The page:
To vax or not to vax? That is the question.

A Liberal Dose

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 Recently, the CDC recommended a vaccine booster for those with health issues that affect the immune system. My wife and I got ours on Tuesday. It was a remarkably easy process - I suspect, in part, because pharmacies have so many vaccine doses that are in danger of going bad because no one is taking them, but that’s just a guess. Point is, we got them. Next day I had a sore arm, and felt like you do when you have a bad cold coming on. It’s a small price to pay for my safety and that of everyone around me.

And yet. According to various sites I’ve checked (I’d cite them, but they are numerous and easy to find), Tennessee is hovering around 40 percent full vaccination rate for those who are eligible for the vaccine. When you add in the people who took one shot but haven’t taken the second, it rises to 47 percent. Fewer than half. And believe it or not, Tennessee has one of the higher rates in the South. There are still a lot of people, here and around the country, who refuse to get the shot. Since the vaccines became widely available, I’ve personally known three people who have died of COVID-19 - two of them here in Sparta, both my age or younger. Why would people take that risk - not just to themselves, but to others? For that matter, why have so many people been so adamantly opposed to wearing masks?

I’ve heard a lot of justifications. Personal freedom of choice is the most common. Others say that to wear a mask or get a shot would display a lack of faith in God. I would point those people to Leviticus 13, where God commanded anyone who seems to have leprosy to have it inspected by an expert, and if they have it they must practice “social distance,” warn people who approach them, and cover their mouth and nose if anyone gets too close. Or perhaps to Matthew 4:7, “Do not put the Lord your God to the test.” Or even “Love thy neighbor.” I’ve also heard concerns about the vaccines’ safety. One person said they hadn’t gotten it because they heard it makes you sterile. Another told me they don’t trust scientists because first they said Pluto was a planet, now they say it’s not. And there are a lot of QAnon folks out there who believe the whole thing is a scam to inject computer chips into your bloodstream so Bill Gates can control your mind, as if he hasn’t already done that with computers. Some people, though, raise valid points. Is it really safe to take something that was developed so quickly without waiting to see its long-term effects? I had this initial concern myself. I would make two points here: first, the reason it was developed so fast is because scientists have been studying other coronavirus strains for decades, and second, you have to weigh the dangers in the balance. If your hotel is on fire and it is full of people, and there is a fire extinguisher handy, is that the time for an internal debate about the possible long-term effects of fire extinguisher foam?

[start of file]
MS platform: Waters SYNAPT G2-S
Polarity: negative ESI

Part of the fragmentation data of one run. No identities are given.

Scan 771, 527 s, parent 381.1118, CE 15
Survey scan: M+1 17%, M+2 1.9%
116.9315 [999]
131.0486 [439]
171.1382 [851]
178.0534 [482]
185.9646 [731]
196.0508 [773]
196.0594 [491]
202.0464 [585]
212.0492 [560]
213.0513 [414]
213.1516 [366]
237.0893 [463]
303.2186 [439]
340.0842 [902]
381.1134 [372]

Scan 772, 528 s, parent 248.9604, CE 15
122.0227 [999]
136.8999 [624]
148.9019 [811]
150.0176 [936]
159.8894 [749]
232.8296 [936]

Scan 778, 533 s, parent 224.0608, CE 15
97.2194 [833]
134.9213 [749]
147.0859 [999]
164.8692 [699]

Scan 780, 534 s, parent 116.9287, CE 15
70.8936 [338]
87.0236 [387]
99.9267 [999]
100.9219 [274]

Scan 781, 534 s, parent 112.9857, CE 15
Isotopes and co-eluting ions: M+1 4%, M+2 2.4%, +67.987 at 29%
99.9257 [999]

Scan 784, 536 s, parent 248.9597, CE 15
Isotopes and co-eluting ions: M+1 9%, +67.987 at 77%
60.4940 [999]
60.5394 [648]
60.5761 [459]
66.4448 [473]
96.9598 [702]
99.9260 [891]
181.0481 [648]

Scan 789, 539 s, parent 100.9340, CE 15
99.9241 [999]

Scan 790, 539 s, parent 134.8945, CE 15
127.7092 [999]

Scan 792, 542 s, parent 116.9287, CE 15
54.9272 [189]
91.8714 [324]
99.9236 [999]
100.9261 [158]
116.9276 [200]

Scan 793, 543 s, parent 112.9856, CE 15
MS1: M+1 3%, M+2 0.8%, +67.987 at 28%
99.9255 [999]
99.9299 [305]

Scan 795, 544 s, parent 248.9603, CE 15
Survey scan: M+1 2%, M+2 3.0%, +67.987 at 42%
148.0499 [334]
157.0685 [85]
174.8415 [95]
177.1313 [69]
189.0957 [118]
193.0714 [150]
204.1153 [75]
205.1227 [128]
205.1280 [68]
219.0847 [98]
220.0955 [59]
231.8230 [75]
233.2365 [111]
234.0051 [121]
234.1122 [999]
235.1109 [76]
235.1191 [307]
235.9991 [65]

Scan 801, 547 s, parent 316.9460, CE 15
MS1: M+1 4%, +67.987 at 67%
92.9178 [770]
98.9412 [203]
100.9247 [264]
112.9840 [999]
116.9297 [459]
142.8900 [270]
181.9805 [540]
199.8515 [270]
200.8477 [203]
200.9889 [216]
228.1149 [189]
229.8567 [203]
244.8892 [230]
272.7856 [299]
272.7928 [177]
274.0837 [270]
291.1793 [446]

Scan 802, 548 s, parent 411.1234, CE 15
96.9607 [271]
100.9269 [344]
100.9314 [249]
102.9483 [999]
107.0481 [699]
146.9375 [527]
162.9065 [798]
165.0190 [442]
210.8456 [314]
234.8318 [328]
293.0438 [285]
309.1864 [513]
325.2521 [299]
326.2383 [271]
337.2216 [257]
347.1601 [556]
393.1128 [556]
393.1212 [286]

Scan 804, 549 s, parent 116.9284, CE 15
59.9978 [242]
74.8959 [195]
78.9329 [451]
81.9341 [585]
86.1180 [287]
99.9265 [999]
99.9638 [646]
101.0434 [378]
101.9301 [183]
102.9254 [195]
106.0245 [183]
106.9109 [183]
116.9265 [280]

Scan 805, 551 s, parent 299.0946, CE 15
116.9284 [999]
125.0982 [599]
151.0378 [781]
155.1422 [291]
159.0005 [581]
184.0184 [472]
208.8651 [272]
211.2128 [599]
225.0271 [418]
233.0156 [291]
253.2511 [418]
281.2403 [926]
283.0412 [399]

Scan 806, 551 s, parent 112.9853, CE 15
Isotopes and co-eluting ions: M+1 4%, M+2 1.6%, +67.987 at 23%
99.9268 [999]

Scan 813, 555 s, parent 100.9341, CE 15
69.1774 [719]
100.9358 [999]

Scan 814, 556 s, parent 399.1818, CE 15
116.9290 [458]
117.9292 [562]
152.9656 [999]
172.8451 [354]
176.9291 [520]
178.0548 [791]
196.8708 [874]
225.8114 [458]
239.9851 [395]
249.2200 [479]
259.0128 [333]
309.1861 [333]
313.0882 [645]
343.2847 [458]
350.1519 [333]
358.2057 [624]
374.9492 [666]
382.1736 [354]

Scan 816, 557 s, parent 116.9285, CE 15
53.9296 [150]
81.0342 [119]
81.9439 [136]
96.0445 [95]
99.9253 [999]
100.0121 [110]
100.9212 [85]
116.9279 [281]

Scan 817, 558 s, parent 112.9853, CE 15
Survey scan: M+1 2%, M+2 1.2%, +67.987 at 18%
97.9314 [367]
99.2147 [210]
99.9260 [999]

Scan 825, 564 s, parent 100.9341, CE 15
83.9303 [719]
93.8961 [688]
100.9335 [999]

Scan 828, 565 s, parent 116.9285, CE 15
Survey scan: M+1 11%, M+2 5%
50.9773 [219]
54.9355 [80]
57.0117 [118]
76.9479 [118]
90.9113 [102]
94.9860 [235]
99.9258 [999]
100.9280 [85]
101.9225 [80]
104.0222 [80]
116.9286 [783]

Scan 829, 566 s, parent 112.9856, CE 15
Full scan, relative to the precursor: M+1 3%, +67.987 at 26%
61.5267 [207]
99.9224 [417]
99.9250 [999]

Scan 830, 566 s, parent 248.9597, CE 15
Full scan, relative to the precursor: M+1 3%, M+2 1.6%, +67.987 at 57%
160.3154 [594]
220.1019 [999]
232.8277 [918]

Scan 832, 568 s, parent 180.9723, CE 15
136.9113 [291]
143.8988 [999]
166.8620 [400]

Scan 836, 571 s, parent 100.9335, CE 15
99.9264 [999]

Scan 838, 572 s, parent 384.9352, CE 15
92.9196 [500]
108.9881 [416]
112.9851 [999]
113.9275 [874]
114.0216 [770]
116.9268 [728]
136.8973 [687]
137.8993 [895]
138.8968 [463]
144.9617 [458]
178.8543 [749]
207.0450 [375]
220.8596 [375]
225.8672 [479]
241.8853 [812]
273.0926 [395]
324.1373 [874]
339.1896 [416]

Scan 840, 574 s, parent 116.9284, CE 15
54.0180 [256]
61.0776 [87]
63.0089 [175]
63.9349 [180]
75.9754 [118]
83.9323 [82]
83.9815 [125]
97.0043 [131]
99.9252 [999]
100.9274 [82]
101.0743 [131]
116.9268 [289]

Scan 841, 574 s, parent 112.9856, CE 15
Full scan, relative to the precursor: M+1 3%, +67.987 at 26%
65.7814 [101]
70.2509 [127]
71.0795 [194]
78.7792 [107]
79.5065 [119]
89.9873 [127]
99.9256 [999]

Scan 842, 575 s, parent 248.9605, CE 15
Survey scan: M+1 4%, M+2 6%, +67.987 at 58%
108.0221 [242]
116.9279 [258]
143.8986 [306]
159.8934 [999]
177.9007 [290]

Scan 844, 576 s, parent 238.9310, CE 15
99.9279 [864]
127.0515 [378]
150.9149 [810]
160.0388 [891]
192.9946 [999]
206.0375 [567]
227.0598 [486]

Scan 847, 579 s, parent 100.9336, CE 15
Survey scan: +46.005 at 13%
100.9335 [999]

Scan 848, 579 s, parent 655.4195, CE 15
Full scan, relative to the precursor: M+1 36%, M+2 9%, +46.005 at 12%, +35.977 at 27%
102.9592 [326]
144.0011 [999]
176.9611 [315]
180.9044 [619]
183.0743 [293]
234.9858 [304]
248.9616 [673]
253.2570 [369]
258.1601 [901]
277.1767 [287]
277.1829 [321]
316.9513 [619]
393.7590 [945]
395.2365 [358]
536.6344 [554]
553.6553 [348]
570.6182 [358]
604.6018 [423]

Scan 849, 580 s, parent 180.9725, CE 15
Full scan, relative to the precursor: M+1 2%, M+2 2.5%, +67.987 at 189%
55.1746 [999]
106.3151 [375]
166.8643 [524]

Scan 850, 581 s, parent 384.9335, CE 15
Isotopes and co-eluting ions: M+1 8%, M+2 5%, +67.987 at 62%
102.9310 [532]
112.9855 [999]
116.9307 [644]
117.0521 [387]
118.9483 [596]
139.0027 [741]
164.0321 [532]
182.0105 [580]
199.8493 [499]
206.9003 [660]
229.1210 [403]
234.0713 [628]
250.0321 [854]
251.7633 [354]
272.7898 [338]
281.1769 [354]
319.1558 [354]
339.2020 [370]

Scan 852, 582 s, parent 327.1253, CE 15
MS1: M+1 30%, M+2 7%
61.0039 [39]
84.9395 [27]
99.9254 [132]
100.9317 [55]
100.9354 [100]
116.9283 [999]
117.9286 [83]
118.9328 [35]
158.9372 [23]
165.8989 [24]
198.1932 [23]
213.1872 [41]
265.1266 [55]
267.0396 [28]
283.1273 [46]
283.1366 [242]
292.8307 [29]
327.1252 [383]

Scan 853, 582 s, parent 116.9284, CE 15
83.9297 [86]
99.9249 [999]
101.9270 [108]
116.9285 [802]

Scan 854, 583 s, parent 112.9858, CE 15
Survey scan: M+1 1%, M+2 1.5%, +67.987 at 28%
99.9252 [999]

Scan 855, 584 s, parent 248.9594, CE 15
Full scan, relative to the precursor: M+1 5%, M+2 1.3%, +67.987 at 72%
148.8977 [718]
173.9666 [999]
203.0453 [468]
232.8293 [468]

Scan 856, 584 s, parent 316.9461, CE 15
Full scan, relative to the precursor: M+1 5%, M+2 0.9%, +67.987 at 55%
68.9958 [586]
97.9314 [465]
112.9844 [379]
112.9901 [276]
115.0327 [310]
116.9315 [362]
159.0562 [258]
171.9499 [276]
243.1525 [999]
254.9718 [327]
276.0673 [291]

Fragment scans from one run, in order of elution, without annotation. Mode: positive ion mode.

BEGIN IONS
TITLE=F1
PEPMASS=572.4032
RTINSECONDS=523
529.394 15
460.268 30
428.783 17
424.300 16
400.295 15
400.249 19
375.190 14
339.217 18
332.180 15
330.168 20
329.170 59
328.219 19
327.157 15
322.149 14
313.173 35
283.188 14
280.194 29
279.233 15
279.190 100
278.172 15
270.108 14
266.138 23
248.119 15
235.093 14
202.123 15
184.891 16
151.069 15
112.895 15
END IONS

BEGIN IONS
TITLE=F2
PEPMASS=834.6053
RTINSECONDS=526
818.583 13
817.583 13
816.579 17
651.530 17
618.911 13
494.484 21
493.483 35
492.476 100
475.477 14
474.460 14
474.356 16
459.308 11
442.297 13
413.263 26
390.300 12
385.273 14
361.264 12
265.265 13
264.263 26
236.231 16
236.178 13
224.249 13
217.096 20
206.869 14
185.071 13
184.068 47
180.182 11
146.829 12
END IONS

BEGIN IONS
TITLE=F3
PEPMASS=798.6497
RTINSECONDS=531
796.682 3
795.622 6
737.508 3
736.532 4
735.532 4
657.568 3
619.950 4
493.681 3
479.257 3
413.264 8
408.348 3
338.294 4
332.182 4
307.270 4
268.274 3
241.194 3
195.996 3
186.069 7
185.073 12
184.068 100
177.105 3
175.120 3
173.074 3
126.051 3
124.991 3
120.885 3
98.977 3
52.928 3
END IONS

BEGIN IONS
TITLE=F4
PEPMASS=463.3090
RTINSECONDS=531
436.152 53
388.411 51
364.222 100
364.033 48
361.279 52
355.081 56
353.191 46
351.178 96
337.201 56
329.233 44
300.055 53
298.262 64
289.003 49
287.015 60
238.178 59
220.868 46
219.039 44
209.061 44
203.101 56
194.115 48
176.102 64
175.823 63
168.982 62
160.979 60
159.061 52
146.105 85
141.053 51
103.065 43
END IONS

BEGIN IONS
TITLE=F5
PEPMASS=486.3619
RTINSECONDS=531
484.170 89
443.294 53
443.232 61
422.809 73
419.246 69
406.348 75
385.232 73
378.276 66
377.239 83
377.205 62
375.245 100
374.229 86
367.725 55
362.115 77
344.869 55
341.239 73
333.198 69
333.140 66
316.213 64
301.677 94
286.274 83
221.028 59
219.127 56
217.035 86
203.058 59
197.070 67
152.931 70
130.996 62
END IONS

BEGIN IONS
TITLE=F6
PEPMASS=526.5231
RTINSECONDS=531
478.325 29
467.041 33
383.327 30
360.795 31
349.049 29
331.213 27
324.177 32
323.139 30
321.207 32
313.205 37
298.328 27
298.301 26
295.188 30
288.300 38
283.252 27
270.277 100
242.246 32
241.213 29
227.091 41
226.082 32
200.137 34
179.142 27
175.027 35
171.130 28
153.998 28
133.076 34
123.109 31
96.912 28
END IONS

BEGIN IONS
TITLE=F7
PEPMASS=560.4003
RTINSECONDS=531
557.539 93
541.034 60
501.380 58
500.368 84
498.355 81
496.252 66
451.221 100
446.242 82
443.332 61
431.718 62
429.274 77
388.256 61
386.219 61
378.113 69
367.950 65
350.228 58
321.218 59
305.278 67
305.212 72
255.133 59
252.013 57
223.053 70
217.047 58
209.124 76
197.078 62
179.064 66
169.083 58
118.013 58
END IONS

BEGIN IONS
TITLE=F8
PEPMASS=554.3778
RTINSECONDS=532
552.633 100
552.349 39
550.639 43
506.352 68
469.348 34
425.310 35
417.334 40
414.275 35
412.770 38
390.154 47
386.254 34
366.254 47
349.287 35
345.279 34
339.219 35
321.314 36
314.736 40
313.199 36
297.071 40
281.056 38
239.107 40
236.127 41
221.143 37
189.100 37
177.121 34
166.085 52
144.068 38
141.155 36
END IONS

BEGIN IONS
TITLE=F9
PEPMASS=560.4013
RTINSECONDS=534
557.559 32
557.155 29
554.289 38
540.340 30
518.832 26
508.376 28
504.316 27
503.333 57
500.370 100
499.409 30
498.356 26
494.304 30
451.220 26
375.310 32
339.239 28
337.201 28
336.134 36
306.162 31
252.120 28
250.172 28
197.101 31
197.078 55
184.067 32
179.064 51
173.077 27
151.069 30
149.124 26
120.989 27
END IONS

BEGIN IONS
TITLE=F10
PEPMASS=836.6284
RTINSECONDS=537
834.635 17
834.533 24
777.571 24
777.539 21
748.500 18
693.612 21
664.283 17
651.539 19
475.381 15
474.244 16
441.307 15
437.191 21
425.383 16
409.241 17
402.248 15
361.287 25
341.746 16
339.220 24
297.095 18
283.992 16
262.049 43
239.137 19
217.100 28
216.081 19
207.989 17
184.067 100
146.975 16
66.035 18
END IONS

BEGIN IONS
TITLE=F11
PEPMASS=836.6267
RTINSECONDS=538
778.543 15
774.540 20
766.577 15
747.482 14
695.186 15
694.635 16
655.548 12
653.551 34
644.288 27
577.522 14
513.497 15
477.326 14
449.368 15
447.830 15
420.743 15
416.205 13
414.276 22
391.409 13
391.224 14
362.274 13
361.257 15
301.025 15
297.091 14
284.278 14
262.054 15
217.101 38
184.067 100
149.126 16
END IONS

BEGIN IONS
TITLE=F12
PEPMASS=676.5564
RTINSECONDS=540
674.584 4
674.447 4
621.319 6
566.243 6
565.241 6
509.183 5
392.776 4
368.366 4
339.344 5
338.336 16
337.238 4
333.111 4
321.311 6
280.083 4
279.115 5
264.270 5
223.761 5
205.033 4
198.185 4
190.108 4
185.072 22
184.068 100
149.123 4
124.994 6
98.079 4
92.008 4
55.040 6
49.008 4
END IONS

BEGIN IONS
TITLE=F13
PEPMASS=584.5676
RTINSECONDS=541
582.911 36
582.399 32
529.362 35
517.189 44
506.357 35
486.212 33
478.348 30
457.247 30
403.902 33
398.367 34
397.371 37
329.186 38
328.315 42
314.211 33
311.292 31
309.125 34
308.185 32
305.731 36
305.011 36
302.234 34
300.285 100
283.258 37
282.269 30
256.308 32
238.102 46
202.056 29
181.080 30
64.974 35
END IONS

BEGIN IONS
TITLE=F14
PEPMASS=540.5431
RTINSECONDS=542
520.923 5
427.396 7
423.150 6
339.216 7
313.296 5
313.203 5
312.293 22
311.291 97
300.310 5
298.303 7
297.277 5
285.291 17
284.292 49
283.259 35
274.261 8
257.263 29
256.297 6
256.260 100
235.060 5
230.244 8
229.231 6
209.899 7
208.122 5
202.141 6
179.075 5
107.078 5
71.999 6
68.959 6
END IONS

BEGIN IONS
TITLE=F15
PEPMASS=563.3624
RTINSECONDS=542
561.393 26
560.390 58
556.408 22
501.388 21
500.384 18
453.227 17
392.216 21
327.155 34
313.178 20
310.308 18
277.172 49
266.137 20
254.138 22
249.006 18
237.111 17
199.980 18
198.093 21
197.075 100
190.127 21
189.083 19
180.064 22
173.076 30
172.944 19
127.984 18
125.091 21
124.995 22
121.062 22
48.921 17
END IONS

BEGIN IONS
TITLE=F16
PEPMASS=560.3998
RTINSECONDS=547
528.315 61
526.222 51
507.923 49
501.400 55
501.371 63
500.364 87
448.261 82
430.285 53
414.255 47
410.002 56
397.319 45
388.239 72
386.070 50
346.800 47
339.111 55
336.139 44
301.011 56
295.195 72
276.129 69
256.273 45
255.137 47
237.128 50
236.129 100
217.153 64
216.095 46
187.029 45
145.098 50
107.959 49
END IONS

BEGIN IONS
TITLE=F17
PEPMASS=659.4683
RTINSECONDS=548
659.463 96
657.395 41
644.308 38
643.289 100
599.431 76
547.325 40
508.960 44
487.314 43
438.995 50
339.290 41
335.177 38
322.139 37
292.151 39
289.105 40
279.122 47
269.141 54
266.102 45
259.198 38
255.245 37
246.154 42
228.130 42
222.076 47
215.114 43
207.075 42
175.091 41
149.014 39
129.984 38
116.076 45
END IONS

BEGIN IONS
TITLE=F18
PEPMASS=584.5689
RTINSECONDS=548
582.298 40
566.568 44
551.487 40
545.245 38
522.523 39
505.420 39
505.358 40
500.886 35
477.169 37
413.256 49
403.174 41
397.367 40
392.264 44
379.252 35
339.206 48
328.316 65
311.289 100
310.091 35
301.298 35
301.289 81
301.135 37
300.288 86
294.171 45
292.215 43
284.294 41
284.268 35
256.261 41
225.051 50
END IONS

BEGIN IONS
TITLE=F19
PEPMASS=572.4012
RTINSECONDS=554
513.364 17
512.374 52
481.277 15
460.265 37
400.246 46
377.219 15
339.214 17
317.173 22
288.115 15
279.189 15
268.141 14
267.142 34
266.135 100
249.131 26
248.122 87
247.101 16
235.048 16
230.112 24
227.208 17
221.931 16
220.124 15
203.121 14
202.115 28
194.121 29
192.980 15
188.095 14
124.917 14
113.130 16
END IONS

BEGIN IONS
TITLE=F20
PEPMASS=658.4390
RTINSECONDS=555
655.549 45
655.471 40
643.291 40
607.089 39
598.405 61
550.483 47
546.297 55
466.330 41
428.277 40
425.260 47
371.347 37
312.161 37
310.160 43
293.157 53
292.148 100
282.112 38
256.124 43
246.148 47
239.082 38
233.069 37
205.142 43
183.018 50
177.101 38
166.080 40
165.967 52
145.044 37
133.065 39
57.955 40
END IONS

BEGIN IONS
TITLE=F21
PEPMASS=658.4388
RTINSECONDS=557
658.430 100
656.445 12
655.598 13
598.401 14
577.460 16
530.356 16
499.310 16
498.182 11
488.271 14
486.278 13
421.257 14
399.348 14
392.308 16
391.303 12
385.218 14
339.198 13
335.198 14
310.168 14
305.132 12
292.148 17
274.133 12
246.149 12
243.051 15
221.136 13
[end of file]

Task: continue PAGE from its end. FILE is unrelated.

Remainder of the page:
The “personal freedom” folks raise a point worth considering. I’ve frequently argued that I believe in striking a balance between personal liberty and community good. But your personal liberty reaches its limit when it endangers the life and liberty of someone else. If this virus is allowed to keep spreading, it will mutate into stronger versions.

Libertarians and conservatives argue that the government should not meddle in individual moral choices. But that implies the belief that, if left on their own, people will usually do the right thing without having to be forced to do so.

If you believe that and haven’t been vaccinated, folks, you’re proving my point and not your own.

--Troy D. Smith, a White County native, is a novelist and a history professor at Tennessee Tech. His words do not necessarily represent TTU.   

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